Pratt & Whitney Delivers 1,000th F135 Production Engine
Pratt & Whitney (P&W) announced that it has delivered the 1,000th F135 production engine for the 5th Generation F-35 Lightning II fighter to the U.S. Department of Defense.
The milestone was marked by a celebration with employees, company leaders, Chair of the House Appropriations Committee Rosa DeLauro (CT-03) as well as representatives from the F-35 Joint Program Office.
“The 1,000th F135 delivery is a testament to the hard work of thousands of P&W employees and hundreds of suppliers who play a vital role in every engine that comes off the production line,” said Jen Latka, vice president for the F135 program. “This milestone underscores the maturity of the F135, which has been proven in the field as the safest, most capable fighter engine in the history of military aviation. As the only 5th Generation fighter engine in production today, the F135 provides the warfighter with a critical technological advantage. We are proud to support our men and women in uniform as a partner on the F-35.”
U.S. Representative Rosa DeLauro of Connecticut’s Third District celebrates the production of Pratt & Whitney’s 1,000th F135 engine with employees in the company’s Middletown, Conn. facility.
“Pratt & Whitney remains a global leader in advanced technology and defense manufacturing,” said House Appropriations Chair Rosa DeLauro. “To be here celebrating the delivery of the 1,000th F135 engine is truly exciting. This is a testament to the thousands of skilled workers, engineers, and manufacturers who are committed to excellence in manufacturing. Pratt & Whitney employs more than 11,000 people in East Hartford and Middletown — countless jobs are supported by the aerospace industry in the region and remains a core part of growing our state’s economy. You have my word that I will always fight to keep these jobs in Connecticut.”
Since delivering the first production engine in 2009, P&W has invested more than half a billion dollars in capital, process improvements and cost reduction initiatives to support the production ramp and reduce the average unit cost of the F135 by more than 50%. In addition to Middletown, F135 production sites include P&W’s West Palm Beach, FL facility as well as a Final Assembly & Check-Out (FACO) facility operated by IHI in Japan.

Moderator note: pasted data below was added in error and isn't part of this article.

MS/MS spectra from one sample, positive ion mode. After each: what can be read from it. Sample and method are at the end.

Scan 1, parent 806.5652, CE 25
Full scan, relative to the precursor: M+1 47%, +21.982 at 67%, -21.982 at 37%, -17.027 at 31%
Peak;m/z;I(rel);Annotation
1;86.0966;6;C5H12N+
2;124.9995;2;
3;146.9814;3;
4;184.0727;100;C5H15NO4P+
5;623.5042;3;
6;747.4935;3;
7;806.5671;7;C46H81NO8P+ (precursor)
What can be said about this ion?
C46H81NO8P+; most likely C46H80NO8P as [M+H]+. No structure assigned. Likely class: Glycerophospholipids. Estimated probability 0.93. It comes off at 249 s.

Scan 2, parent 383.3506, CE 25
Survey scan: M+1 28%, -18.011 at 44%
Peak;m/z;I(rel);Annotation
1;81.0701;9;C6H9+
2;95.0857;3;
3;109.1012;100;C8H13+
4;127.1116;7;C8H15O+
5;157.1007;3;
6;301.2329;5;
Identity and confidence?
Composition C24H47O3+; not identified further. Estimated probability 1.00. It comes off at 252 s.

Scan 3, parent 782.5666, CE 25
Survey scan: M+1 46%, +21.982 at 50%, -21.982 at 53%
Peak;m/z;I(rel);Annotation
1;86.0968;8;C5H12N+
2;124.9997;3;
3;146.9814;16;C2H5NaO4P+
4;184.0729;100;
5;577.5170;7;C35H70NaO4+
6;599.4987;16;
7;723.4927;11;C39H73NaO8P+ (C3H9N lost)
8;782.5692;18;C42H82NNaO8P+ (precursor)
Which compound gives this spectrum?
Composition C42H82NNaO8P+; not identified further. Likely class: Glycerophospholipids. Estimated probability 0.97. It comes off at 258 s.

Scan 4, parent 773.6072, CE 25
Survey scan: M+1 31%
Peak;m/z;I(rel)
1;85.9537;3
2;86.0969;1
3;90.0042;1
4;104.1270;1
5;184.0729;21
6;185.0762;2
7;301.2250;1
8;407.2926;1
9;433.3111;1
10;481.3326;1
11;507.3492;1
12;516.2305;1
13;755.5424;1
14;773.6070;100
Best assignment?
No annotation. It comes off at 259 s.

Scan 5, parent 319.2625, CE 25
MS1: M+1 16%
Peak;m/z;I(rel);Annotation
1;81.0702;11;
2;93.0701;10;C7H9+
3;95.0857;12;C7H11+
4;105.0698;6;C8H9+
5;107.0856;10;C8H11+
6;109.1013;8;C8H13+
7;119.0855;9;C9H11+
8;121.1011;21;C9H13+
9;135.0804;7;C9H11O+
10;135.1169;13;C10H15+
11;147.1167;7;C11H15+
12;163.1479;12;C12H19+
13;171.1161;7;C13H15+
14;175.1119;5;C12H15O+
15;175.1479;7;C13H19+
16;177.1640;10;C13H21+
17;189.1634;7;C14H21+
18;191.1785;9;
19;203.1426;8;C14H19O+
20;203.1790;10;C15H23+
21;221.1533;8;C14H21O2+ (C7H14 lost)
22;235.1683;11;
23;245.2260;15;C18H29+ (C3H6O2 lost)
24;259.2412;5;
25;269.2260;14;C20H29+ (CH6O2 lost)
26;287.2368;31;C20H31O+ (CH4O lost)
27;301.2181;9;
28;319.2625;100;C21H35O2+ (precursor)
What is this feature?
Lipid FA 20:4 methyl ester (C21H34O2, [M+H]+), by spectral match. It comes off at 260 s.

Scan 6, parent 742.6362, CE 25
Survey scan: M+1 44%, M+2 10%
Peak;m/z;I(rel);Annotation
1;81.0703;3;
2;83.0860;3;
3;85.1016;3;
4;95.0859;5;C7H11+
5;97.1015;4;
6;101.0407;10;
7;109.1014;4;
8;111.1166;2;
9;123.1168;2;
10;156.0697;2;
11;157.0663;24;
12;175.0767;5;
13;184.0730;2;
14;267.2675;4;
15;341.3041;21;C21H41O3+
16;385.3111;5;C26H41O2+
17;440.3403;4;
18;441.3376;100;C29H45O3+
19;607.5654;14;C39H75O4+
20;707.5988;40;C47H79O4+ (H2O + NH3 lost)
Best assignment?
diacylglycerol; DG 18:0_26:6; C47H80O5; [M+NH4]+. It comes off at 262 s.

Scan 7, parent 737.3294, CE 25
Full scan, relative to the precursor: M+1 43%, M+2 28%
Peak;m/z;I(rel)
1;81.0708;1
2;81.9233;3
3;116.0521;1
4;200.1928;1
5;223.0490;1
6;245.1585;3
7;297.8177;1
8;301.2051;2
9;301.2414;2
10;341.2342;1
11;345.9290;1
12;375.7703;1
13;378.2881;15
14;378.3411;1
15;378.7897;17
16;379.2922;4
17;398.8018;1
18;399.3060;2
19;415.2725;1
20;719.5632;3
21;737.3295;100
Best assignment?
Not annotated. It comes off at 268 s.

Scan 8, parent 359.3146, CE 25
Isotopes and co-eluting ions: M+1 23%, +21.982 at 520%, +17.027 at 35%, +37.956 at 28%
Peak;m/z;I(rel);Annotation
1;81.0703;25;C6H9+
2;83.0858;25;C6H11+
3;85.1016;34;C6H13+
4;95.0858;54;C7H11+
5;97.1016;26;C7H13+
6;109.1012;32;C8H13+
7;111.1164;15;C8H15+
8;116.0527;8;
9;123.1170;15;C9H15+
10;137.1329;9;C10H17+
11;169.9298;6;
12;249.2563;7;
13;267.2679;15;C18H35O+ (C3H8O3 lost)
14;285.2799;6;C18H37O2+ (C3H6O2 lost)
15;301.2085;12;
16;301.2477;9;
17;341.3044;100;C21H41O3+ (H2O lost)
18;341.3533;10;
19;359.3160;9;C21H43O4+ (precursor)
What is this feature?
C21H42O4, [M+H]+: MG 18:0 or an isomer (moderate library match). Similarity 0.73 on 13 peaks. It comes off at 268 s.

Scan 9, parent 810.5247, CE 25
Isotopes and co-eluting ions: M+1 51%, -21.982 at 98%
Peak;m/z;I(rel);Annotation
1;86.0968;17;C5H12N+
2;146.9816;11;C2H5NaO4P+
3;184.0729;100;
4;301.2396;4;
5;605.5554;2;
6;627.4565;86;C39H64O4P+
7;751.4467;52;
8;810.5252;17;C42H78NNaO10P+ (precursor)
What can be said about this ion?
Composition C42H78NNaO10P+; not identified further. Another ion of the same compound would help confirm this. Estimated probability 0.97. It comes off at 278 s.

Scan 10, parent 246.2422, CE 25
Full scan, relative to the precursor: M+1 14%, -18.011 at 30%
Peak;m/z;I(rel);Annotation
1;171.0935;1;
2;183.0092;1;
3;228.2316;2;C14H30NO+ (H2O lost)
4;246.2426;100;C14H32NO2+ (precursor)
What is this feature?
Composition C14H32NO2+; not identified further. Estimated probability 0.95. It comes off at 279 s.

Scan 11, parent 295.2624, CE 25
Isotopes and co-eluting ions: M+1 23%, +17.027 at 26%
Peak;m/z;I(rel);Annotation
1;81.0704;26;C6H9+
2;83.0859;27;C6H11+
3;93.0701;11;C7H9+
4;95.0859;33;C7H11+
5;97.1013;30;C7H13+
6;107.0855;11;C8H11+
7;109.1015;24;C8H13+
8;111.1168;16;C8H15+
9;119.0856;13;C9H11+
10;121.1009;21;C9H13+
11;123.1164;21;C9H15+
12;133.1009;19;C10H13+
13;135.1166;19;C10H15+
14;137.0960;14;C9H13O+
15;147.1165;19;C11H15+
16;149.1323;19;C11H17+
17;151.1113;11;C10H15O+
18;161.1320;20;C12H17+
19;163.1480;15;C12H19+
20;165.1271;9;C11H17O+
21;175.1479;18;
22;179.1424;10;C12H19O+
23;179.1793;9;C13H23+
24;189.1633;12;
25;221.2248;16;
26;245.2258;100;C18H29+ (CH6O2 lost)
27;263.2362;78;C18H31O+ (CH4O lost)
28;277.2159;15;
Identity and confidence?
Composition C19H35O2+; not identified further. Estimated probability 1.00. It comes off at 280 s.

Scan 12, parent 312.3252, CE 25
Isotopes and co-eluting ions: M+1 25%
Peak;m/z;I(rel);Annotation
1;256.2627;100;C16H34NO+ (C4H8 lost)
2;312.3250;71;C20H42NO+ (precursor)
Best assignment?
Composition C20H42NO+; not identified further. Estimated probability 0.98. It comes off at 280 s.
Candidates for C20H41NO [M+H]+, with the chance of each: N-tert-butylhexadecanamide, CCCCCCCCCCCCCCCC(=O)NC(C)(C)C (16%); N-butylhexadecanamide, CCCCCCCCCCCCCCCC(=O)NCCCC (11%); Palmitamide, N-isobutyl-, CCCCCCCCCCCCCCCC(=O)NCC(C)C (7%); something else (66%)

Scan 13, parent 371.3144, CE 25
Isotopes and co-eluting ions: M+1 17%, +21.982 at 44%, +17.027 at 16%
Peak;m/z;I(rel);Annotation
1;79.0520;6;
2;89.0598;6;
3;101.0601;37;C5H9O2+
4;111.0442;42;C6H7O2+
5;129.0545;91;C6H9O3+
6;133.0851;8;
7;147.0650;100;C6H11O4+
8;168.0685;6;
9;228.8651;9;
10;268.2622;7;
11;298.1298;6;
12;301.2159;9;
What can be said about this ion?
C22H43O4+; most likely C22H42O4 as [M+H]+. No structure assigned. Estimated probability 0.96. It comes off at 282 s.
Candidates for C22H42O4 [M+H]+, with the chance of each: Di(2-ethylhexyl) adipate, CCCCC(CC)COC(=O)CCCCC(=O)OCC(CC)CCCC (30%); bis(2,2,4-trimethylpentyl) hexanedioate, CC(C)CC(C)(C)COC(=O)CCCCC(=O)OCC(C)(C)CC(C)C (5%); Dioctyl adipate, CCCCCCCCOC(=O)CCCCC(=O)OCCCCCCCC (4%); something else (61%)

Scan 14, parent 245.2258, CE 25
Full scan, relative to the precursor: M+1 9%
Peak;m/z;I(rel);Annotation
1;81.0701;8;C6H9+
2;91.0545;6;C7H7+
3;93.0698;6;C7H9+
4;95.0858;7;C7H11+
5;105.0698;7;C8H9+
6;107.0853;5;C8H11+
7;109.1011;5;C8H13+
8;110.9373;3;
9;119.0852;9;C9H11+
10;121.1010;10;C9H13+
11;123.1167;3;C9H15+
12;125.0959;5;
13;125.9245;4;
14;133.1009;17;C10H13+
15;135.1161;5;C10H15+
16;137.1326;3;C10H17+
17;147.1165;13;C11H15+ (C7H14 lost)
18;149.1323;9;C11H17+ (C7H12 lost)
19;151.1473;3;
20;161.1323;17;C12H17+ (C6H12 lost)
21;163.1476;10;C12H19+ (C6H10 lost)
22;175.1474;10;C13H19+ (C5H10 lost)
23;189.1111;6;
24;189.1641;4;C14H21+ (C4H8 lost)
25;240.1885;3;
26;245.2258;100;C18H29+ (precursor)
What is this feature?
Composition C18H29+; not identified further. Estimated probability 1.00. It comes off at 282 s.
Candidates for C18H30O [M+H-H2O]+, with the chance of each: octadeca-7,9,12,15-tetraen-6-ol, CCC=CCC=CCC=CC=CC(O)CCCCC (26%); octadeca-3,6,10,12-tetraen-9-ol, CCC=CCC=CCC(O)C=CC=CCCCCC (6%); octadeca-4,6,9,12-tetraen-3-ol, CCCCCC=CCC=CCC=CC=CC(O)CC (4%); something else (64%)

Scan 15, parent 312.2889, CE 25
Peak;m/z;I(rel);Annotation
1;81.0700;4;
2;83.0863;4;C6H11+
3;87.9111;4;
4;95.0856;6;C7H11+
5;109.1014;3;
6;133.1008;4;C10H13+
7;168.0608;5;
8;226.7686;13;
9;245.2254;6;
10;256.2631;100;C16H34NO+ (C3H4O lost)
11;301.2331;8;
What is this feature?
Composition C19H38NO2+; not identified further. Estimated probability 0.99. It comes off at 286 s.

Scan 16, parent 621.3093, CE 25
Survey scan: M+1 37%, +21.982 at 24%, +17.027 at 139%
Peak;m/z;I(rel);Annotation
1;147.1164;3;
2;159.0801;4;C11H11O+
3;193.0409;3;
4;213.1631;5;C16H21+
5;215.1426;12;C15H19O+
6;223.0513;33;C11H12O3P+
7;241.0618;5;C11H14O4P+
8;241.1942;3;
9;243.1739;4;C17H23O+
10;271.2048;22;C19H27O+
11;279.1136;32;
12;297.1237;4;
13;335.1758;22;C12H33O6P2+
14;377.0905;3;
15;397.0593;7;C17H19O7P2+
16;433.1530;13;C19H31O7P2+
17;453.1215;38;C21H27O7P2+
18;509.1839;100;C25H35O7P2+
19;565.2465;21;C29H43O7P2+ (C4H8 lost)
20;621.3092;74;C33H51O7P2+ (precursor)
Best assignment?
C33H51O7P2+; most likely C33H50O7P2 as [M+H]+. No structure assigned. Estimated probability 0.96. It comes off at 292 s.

Evolved from the F119 engine powering the F-22 Raptor, the F135 delivers a step change in capability over the previous generation of engines. This includes 40,000+ pounds of thrust; a substantial increase in thermal management capacity enabling the full spectrum of F-35 weapons and sensor capabilities; a precise and responsive integrated engine control system allowing the pilot to focus squarely on the mission; and an unmatched low observable signature enabling the F-35 to conduct operations in modern Anti-Access/Area Denial (A2AD) environments.
From an availability perspective, the F135 has demonstrated a best-in-class safety record and the current production engine configuration is achieving double the specification for Mean Flight Hours Between Engine Removals (MFHBR). Additionally, the F135 sustainment network is maturing, and engine availability has improved by approximately 75% over the end of 2021.
The F135 also has ample design margin to grow for the F-35 missions of the future. P&W’s proposed block upgrade to the F135, known as the Enhanced Engine Package (EEP), delivers the fastest, most cost efficient, lowest risk path to fully enabled Block 4 capability for all F-35 operators, while saving taxpayers $40 billion in lifecycle costs and building upon a combat-tested architecture with more than one million flight hours of dependable operation.
“Every one of those 1,000 engines represents safe, affordable, reliable 5th Generation propulsion capability in the hands of our customers,” said Jill Albertelli, president, Pratt & Whitney Military Engines. “The F135 is the pinnacle of combat propulsion, ensuring our women and men in uniform can complete their missions in the most advanced threat environments and return home safely.”